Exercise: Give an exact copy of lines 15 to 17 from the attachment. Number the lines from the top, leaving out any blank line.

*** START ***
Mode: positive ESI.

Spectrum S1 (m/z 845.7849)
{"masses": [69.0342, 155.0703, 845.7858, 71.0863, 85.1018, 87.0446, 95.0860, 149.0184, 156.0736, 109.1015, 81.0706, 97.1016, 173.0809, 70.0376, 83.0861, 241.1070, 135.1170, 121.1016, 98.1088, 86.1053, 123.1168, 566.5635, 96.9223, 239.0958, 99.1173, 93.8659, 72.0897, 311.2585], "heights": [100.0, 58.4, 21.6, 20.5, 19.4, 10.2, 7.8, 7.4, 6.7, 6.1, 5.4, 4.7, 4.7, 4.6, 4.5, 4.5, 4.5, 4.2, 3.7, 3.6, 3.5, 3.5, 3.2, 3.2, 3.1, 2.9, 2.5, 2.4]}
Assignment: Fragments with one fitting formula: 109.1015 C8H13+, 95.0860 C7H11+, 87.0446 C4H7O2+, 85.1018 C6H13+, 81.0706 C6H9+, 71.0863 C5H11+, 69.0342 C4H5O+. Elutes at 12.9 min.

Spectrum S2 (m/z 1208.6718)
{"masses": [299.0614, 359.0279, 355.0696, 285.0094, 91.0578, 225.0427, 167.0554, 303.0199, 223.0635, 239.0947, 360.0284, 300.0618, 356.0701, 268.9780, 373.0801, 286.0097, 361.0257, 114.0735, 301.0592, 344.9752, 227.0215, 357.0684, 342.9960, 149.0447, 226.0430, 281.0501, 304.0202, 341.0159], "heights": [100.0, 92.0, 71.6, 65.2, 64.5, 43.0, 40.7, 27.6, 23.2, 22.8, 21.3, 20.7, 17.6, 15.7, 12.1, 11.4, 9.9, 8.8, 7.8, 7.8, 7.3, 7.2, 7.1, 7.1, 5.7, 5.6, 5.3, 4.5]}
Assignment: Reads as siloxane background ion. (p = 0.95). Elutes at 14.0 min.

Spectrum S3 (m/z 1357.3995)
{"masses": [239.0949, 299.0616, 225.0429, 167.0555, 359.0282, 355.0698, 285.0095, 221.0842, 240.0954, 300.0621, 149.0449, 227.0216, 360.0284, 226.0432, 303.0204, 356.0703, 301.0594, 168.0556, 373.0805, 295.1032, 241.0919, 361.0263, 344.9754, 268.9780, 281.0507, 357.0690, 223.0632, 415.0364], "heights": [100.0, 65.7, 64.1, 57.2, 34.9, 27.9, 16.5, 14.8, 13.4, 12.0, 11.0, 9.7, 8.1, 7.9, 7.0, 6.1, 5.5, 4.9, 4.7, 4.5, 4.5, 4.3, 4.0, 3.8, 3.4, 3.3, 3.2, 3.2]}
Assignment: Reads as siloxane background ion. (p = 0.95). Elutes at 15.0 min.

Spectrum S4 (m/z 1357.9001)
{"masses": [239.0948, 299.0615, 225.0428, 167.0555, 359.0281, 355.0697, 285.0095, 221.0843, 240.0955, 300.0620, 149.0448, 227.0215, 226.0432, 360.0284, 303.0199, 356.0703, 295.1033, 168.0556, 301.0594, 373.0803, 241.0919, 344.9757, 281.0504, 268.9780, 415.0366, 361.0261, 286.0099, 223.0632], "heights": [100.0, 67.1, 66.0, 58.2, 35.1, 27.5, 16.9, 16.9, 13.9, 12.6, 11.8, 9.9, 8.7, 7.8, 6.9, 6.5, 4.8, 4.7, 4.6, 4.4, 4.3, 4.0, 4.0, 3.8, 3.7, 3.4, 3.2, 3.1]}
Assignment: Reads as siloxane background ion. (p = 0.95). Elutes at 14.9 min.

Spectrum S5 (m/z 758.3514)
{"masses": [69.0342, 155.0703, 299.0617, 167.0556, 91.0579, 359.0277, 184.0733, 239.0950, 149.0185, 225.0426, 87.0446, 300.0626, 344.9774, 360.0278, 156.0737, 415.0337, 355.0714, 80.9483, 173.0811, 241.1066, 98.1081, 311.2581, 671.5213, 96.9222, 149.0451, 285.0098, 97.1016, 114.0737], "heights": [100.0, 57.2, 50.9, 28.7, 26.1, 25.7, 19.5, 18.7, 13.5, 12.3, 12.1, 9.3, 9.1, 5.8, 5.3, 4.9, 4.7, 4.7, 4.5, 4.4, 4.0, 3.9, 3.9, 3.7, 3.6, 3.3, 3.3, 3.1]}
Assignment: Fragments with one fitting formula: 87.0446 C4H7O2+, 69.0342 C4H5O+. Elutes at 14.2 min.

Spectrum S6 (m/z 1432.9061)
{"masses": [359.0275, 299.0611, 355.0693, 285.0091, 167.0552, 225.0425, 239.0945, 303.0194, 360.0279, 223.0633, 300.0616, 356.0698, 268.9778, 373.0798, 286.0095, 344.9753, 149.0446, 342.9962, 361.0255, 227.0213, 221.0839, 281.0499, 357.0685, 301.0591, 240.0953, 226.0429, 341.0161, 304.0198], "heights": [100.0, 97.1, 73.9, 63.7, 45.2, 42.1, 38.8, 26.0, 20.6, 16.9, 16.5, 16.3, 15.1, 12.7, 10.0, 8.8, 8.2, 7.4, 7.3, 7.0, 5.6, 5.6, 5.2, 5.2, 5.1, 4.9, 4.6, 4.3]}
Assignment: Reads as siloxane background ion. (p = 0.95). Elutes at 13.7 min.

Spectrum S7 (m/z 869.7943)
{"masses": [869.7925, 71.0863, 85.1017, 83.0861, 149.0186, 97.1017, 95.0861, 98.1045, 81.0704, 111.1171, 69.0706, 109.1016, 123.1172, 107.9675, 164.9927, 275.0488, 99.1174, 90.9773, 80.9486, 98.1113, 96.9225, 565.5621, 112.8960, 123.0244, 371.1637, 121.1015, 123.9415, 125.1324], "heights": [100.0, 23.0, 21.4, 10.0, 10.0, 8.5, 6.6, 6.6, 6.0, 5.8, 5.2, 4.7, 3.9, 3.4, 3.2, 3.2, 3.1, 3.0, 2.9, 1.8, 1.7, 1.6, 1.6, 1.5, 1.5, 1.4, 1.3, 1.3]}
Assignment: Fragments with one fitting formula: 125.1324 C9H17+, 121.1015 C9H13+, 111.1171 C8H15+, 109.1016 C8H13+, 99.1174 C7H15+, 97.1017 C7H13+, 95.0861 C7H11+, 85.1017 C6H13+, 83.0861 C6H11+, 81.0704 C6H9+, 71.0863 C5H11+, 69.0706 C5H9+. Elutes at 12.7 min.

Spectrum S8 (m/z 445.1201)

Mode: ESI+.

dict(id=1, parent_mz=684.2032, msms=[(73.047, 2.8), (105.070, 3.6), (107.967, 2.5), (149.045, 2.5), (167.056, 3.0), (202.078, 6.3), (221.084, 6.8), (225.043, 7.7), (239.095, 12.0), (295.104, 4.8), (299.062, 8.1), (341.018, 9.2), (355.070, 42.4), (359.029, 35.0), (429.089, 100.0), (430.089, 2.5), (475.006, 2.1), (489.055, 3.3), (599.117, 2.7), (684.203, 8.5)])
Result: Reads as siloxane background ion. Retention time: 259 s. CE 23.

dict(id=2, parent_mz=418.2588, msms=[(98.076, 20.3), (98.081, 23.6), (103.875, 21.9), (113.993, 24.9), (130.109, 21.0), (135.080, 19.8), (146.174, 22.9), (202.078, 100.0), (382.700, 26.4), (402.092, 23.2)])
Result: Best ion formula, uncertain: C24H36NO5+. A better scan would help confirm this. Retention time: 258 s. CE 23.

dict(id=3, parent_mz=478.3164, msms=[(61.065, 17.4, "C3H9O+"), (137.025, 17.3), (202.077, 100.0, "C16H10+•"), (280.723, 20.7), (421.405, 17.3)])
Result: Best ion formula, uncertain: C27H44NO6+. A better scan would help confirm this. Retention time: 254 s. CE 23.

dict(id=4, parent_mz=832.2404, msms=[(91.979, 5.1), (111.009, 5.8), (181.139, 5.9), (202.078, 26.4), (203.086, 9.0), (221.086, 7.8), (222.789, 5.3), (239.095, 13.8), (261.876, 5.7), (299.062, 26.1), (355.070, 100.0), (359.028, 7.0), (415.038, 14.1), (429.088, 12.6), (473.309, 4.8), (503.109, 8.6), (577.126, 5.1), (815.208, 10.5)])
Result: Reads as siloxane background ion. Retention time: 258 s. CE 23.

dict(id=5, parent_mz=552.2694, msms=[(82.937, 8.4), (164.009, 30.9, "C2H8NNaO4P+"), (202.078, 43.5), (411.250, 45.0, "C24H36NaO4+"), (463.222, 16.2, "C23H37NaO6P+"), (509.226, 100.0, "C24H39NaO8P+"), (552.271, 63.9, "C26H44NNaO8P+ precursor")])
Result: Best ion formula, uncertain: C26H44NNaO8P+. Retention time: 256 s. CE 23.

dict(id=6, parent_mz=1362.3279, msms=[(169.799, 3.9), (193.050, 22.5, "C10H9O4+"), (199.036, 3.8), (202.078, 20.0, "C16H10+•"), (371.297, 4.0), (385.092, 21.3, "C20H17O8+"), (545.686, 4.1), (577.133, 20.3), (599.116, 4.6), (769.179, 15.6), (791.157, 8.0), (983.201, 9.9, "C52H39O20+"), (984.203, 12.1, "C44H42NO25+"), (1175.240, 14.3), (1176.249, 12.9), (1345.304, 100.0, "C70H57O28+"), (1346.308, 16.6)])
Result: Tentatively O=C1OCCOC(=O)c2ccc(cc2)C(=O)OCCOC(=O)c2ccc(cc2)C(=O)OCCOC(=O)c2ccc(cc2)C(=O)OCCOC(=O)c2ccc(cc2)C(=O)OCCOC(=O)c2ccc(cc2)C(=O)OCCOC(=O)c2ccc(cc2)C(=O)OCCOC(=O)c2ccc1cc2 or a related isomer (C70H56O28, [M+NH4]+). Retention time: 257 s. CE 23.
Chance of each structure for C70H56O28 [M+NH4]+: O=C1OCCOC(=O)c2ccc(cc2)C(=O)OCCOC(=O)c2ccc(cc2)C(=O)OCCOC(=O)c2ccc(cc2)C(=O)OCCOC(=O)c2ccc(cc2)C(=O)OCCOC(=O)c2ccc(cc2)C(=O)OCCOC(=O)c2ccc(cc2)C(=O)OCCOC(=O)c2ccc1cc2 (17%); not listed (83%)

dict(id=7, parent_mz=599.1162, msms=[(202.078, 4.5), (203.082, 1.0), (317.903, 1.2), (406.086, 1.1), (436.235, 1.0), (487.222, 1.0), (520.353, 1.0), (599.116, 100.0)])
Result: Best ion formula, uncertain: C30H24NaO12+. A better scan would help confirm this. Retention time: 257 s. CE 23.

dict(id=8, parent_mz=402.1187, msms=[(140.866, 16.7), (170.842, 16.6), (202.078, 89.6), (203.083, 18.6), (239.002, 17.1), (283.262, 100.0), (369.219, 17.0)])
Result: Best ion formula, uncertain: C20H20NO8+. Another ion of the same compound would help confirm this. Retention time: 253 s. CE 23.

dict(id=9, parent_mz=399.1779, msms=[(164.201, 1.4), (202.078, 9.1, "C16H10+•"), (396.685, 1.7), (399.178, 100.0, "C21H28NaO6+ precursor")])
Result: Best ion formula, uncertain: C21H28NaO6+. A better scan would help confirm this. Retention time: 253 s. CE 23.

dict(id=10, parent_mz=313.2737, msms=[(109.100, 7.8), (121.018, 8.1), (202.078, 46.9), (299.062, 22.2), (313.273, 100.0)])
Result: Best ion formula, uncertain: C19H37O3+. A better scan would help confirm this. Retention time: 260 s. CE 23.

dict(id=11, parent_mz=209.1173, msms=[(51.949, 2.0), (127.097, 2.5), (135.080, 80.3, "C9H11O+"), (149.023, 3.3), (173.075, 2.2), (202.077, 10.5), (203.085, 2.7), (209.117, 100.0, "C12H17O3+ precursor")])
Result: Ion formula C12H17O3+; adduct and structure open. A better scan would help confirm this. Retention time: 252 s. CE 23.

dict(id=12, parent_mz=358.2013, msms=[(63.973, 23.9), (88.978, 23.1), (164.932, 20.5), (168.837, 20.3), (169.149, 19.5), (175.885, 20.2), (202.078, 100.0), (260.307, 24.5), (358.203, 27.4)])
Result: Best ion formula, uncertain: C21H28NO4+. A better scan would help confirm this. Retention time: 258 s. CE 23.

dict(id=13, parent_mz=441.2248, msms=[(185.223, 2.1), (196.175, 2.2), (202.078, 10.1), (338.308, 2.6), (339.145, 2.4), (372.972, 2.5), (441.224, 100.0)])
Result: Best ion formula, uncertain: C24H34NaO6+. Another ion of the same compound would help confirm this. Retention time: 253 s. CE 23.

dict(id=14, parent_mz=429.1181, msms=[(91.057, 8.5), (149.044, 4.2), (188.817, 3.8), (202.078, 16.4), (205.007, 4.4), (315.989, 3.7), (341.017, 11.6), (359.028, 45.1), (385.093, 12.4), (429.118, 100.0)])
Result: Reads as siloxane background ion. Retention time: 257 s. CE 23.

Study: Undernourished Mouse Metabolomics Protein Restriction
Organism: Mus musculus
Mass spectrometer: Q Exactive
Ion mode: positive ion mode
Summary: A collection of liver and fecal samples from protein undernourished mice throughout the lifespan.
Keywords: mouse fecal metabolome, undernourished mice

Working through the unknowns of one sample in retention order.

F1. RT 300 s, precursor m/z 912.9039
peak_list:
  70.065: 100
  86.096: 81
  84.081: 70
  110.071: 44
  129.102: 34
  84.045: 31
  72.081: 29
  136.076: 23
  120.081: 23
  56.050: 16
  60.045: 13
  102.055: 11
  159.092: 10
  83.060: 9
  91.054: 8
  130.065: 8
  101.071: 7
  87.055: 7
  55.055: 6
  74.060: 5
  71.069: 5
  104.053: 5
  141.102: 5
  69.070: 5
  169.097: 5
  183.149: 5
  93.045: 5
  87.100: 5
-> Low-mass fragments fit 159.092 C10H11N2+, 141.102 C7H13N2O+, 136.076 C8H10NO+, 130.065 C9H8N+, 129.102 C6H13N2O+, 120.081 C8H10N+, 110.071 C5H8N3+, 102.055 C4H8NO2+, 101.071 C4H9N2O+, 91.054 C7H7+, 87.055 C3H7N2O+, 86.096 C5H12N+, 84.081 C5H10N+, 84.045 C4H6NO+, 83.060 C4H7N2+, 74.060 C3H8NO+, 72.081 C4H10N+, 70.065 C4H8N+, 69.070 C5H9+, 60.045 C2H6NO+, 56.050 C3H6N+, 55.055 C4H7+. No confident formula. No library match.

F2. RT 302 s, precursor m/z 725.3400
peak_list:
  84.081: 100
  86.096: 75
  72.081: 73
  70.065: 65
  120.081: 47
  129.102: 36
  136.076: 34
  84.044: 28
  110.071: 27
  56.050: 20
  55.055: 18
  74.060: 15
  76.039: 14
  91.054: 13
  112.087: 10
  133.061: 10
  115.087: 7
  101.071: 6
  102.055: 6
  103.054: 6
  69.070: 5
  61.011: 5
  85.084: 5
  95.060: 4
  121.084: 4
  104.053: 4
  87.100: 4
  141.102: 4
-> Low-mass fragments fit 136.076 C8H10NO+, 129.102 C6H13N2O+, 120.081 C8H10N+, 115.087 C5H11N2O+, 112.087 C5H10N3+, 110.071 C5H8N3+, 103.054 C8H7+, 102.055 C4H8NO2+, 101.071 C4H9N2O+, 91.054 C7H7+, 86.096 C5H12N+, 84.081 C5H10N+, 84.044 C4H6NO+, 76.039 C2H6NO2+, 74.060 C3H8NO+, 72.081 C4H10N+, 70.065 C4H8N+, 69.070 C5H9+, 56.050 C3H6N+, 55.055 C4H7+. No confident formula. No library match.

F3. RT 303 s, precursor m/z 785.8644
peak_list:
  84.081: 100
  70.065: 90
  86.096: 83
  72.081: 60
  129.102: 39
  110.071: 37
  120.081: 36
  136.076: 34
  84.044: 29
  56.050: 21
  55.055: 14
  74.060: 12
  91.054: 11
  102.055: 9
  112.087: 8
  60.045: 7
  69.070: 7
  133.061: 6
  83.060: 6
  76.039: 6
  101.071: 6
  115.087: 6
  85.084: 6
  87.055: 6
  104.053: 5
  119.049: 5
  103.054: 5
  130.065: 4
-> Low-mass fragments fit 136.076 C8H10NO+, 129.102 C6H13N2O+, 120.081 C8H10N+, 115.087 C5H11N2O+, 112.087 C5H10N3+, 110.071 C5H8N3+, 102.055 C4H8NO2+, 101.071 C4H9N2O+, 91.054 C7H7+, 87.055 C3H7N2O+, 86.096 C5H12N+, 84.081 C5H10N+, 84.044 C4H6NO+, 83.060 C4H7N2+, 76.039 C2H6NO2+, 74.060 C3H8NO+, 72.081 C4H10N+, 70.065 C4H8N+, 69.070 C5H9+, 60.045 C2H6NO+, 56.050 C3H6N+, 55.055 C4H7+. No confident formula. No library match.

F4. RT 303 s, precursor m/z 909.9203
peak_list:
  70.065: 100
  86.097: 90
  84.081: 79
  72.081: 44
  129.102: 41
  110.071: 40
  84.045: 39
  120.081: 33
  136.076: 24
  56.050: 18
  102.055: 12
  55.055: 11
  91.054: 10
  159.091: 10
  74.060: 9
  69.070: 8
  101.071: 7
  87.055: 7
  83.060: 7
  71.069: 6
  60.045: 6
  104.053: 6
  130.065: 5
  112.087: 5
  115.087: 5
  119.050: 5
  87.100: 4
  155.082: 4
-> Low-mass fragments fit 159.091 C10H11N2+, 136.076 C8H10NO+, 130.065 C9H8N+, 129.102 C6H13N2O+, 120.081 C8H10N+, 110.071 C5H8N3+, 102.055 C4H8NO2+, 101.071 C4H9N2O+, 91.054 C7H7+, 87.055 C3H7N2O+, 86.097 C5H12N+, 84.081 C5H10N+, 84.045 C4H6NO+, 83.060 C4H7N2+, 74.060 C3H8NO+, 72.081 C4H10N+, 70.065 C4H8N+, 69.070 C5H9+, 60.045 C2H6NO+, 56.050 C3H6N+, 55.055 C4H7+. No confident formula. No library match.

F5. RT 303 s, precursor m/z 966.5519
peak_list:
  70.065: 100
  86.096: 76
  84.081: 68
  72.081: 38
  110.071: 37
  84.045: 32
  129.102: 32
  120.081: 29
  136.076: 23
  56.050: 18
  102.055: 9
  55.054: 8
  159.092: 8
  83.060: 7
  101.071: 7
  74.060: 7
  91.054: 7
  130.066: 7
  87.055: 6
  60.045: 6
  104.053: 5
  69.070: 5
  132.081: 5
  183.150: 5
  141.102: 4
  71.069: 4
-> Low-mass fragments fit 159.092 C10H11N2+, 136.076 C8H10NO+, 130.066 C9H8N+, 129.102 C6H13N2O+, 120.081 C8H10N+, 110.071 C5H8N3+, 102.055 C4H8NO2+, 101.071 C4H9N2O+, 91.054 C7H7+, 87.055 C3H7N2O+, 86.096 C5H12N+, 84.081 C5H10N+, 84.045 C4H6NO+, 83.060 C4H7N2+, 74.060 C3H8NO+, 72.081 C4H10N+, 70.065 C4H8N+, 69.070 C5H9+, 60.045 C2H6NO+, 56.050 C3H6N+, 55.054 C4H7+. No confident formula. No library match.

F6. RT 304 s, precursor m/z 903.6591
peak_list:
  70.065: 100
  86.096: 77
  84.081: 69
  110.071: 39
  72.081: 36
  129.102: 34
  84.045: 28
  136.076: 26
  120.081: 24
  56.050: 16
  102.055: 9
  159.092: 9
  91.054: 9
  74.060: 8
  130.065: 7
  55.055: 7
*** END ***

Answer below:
{"masses": [69.0342, 155.0703, 299.0617, 167.0556, 91.0579, 359.0277, 184.0733, 239.0950, 149.0185, 225.0426, 87.0446, 300.0626, 344.9774, 360.0278, 156.0737, 415.0337, 355.0714, 80.9483, 173.0811, 241.1066, 98.1081, 311.2581, 671.5213, 96.9222, 149.0451, 285.0098, 97.1016, 114.0737], "heights": [100.0, 57.2, 50.9, 28.7, 26.1, 25.7, 19.5, 18.7, 13.5, 12.3, 12.1, 9.3, 9.1, 5.8, 5.3, 4.9, 4.7, 4.7, 4.5, 4.4, 4.0, 3.9, 3.9, 3.7, 3.6, 3.3, 3.3, 3.1]}
Assignment: Fragments with one fitting formula: 87.0446 C4H7O2+, 69.0342 C4H5O+. Elutes at 14.2 min.

Spectrum S6 (m/z 1432.9061)